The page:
CIO: Carolyn Purcell (8 years on the job)
Budget Deficit: $9.9 billion shortfall.
What That Means for IT Budget: 7 percent cut for 2003; projected 12.5 percent cut for 2004. The state spends $2 billion total on IT. The Department of Information Resources has an $80 million budget.
Priorities: Texas Online portal (www. texasonline.com), cooperative contracts program, project management office, security, architecture and telecommunications.
Cuts: Administrative expenses such as travel and vacant positions.
Methodology: Managing her project portfolio according to the value each project provides to the state.
The Problem: In his state of the state address last January, Texas Gov. Rick Perry unveiled a spending plan that starts at zero dollars for every agency. “In tough budgetary times, every dollar spent by government must be scrutinized to determine whether it justifies consideration as a priority. We must reject the notion that government must continue to do things just because that’s the way we have always done it,” Perry said.
The Process: Even though her budget did not go to zero, Purcell, executive director of Texas’s Department of Information Resources, still faces substantial reductions. She says deciding what to cut is a matter of zeroing in on the services that her department provides that make “the biggest contribution to the efficiency and effectiveness of state government.” Key to her department’s mission: providing the state’s telecom infrastructure; running the state portal, Texas Online; setting IT standards; and negotiating contracts with vendors.
Improving contract administration is one of Purcell’s top priorities. Her department is also concentrating on negotiating contracts to reduce IT costs, and Purcell says, “Sometimes, we just don’t do a good job of writing and administering contracts.” Likewise, her project management office will continue to receive support because its function is to ensure that projects are completed on time and on budget.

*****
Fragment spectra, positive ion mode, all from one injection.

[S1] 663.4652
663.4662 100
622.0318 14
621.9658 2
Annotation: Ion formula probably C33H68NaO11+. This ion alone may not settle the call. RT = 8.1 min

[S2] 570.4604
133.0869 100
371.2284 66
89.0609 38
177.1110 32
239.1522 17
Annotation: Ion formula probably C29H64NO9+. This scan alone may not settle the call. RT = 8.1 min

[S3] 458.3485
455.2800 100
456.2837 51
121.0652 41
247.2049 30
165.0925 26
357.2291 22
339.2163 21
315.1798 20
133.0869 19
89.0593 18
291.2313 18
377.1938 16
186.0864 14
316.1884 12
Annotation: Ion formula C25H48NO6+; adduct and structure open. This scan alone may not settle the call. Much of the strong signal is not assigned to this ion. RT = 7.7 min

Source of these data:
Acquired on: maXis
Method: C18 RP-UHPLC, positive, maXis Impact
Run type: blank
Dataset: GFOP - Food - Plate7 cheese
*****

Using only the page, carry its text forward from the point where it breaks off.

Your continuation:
While she doesn’t expect the state to make any new investments in IT, initiatives that offer an immediate payback or that can be done at no cost to the budget may move forward. Texas Online is one such example; it pays for itself through the revenue from convenience fees charged to citizens who use it to renew their car registrations or hunting and fishing licenses.
Once Purcell has identified the initiatives that offer the state the most value, she then cuts items and projects that don’t contribute as much. For instance, she’s cut travel because there just isn’t money in the budget for conferences, training sessions or meetings with vendors. In addition, she has cut vacant positions and is considering layoffs.
She is also working with vendors that are willing to assume the risk she takes when she invests in a new product. She doesn’t pay the vendor until the hardware or software shows a payback. When it does, she pays the vendor out of her savings. For example, in the development of Texas Online, BearingPoint assumed the portal’s up-front capital investment. When the state began generating revenue from convenience fees, Purcell paid BearingPoint for its services with that revenue. She says the comptroller’s office partnered with a company that provides software to detect Medicaid fraud a few years ago and later paid the provider out of money the state collected on fraud cases the software discovered.
Purcell says this model of vendor partnerships could work in the private sector. “The private sector is even better at partnering than we are,” she says. She believes this model is valuable not just because it saves the seller from taking on risk during difficult economic times but also because it focuses the buyer and the vendor on the same goals, which helps make projects run more successfully.
As challenging as these times are, Purcell believes the steps she’s taking to make state IT operations work more efficiently will better position them for the future. “It’s an opportunity for us to say, ’It’s time to consolidate. Let’s make investments and get stronger.’ After we recover some, and if we play our cards right and do our jobs right now, we’ll have a more entrenched position at the executive table,” she says.
An Expert’s View: Improving contract management for IT projects is a key area for attention in Texas, says Sherri Greenberg. Greenberg is a former lawmaker who served on the Texas House Appropriations Committee and studied information systems issues and now lectures at the University of Texas’s Lyndon B. Johnson School of Public Affairs. She says poorly managed contracts can cause state agencies to “hemorrhage money,” especially when contracts for new information systems fail to include the cost of staff training. The agency ends up either paying extra to the contract vendor for training services or hires another company to provide the training. “When I was on the Appropriations Committee in the Texas legislature, I personally saw where the failure to write and administer contracts well has cost the state and state agencies a lot of unnecessary money,” she says.